How Does Shakespeare Explore Elizabethan Ideas Of Kingship In 'hamlet?

2096 words - 8 pages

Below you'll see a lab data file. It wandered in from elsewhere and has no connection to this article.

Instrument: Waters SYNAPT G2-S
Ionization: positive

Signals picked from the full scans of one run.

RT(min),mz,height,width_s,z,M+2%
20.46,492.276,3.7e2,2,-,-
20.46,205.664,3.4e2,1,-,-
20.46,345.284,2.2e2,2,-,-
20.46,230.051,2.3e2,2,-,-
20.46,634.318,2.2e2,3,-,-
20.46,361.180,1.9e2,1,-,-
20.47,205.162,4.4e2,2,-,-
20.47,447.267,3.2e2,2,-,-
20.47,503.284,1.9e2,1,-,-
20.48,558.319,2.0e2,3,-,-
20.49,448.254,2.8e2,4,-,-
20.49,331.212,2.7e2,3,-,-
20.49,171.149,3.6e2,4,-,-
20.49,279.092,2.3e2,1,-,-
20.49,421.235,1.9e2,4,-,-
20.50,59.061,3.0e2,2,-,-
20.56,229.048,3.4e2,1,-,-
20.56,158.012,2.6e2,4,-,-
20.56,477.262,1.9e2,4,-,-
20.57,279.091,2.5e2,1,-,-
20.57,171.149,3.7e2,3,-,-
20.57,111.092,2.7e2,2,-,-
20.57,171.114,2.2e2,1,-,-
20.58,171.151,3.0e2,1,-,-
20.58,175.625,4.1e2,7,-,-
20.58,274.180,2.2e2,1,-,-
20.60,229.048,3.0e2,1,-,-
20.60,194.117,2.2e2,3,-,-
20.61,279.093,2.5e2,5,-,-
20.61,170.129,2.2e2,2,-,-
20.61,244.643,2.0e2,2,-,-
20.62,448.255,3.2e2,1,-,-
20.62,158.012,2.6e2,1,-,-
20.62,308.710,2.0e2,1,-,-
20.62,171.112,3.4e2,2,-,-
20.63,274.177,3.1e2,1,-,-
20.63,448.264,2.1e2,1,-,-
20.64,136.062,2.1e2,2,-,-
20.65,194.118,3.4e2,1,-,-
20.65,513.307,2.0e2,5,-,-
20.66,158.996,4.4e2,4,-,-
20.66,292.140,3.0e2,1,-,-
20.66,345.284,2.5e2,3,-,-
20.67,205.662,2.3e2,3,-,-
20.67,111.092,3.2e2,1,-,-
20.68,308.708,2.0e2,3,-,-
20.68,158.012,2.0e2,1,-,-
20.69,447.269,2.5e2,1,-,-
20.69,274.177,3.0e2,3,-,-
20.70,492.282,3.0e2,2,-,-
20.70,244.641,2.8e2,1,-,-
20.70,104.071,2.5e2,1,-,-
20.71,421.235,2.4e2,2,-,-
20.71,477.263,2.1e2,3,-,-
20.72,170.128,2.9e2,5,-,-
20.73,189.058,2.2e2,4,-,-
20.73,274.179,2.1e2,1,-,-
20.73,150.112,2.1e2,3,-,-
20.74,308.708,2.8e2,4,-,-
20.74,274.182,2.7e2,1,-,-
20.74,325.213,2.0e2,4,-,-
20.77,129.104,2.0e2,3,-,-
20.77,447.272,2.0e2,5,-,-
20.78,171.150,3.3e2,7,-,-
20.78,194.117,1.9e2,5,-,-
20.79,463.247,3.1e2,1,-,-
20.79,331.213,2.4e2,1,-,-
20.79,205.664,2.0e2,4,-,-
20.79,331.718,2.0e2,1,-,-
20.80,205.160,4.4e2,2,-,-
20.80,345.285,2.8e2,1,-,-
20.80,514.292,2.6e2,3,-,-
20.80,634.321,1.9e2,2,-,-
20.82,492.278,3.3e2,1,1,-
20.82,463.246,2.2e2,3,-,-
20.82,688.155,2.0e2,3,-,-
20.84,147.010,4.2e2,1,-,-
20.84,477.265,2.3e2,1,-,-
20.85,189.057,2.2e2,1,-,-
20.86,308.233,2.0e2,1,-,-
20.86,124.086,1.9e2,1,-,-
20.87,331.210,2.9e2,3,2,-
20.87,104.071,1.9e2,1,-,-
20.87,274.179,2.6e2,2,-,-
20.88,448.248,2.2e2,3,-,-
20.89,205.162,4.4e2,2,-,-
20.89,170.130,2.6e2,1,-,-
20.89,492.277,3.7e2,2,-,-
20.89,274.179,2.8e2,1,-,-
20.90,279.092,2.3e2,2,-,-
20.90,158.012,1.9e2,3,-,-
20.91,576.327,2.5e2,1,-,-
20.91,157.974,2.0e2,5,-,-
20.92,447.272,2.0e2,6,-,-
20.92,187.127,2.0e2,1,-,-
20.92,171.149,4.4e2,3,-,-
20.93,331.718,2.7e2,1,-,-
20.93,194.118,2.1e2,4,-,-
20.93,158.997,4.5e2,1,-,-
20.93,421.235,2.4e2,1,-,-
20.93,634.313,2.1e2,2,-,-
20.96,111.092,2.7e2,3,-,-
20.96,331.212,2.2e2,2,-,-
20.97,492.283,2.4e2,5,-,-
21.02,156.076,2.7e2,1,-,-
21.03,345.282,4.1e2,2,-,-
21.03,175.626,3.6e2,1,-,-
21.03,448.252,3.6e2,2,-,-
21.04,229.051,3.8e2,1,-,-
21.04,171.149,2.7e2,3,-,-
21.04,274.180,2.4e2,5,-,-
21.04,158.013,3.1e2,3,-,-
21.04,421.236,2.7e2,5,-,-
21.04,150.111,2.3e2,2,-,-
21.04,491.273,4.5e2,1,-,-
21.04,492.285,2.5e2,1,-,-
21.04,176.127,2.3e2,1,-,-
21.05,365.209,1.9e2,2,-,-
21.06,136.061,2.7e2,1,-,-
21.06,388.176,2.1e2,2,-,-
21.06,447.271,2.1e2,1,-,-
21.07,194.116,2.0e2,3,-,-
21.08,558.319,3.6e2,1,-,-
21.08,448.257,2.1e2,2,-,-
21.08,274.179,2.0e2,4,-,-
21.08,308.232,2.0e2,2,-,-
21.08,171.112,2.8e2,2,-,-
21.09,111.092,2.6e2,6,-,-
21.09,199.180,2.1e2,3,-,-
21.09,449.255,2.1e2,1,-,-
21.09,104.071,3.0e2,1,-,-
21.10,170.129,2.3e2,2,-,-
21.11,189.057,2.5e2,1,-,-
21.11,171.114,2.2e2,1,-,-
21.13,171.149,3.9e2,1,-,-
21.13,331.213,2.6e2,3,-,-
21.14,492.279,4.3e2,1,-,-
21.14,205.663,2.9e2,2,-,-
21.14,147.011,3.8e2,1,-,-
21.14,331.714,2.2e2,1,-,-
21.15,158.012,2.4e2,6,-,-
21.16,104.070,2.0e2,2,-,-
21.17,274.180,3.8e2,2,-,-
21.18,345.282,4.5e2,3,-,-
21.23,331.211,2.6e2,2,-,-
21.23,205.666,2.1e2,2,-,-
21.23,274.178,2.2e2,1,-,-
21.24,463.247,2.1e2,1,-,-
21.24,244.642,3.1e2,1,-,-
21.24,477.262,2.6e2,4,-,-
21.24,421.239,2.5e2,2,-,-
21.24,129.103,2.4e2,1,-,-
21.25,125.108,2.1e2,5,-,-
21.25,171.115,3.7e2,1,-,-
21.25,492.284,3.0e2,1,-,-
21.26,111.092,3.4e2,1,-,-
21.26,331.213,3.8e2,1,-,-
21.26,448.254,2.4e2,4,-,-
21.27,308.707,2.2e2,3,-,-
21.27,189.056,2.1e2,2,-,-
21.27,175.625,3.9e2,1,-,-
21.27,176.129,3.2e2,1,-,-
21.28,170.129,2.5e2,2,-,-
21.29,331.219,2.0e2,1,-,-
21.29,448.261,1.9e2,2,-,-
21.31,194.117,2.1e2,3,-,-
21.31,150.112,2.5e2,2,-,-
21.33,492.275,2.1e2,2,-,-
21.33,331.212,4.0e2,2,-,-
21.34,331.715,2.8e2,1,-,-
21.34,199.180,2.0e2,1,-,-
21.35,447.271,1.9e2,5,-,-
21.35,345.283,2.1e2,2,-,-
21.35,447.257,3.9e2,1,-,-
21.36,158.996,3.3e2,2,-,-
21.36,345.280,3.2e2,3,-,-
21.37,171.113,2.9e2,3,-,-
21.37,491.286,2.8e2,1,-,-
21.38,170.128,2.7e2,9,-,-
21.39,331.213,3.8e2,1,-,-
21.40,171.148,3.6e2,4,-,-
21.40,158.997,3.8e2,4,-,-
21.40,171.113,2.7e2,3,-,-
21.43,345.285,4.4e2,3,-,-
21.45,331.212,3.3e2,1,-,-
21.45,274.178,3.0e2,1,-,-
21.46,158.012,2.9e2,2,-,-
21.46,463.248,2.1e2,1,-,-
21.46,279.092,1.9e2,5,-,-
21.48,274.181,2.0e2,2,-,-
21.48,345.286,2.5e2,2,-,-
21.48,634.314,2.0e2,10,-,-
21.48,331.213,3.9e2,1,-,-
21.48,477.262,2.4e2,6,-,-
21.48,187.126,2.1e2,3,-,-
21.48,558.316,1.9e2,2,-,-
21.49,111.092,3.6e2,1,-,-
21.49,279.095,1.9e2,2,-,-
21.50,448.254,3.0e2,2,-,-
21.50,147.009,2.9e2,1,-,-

In what ways does Shakespeare explore Elizabethan ideas of Kingship in 'Hamlet'?Shakespeare's 'Hamlet' is described by many as the most famous play in the English language and praised as his greatest tragedy. 'Hamlet' is different to other tragedies, because of its Christian, rather than pagan imagery as with other tragic works.In Hamlet, Shakespeare addresses many issues, but one of the most prominent being that of power and the role of a King. A great deal of his attention was devoted to this subject, and not only in this play: it is found in nearly all of the so-called history plays, and in many of the tragedies it is the predominant theme; in "Macbeth", for example.Shakespeare presents us with a clear scenario. The rightful King has been deposed from the throne and his place taken by a usurper. In the first scene of the play, Hamlet returns from university at Wittenburg because his father has died, and Denmark is in a state of alert fearing a Norwegian invasion. Immediately and economically, using fragments of conversation, Shakespeare establishes a mood of anxiety and dread. The verse does not flow, and these broken rhythms generate an atmosphere of unease and apprehension. Francisco particularly feels 'sick at heart' (I.i.9).There have been reports of a ghostly apparition with a striking resemblance to the late King roaming the grounds of the castle, and Hamlet is sent to investigate. He finds that the ghost is indeed that of his late father, and alone with Hamlet, the ghost tells his story. Denmark has been deceived; Old Hamlet did not die by snake bite, but was infact poisoned by his own brother! 'The serpent that did sting thy father's life, now wears his crown' (I.v.46,47).The ghost commands that Hamlet avenge the murder and cleanse the throne of the pollution of incest. The ghost's parting words are 'Remember me' (I.v.91). Hamlet shares his feelings with the audience, vowing to be faithful to the ghost, and is appalled by his mother's behaviour, 'O most pernicious woman!' (I.v.106)It may be difficult to believe today, but to the Elizabethan audience, Heaven, Hell and consequently, ghosts where believed in without question. Therefore, the idea that a ghost could dictate to the living would be plausible, though unlikely.Summarily, Hamlet should be King of Denmark, and though he has not really expressed much desire for the throne, by instruction of the ghost it is his duty to reclaim it.In a time of unrest in the English monarchy, an Elizabethan audience would find the questions of Kingship a pressing issue: This was a period in which the divine right of Kings, that is, the idea of the King actually being appointed by God as the only one with the right to rule, was a strongly-held belief by almost all. This is often referred to as 'the Elizabethan world picture'. The King was God's deputy elect and thus, was infallible. This was fine if he was a strong King, liked by all the people but what if he was hated? Would one disobey and risk...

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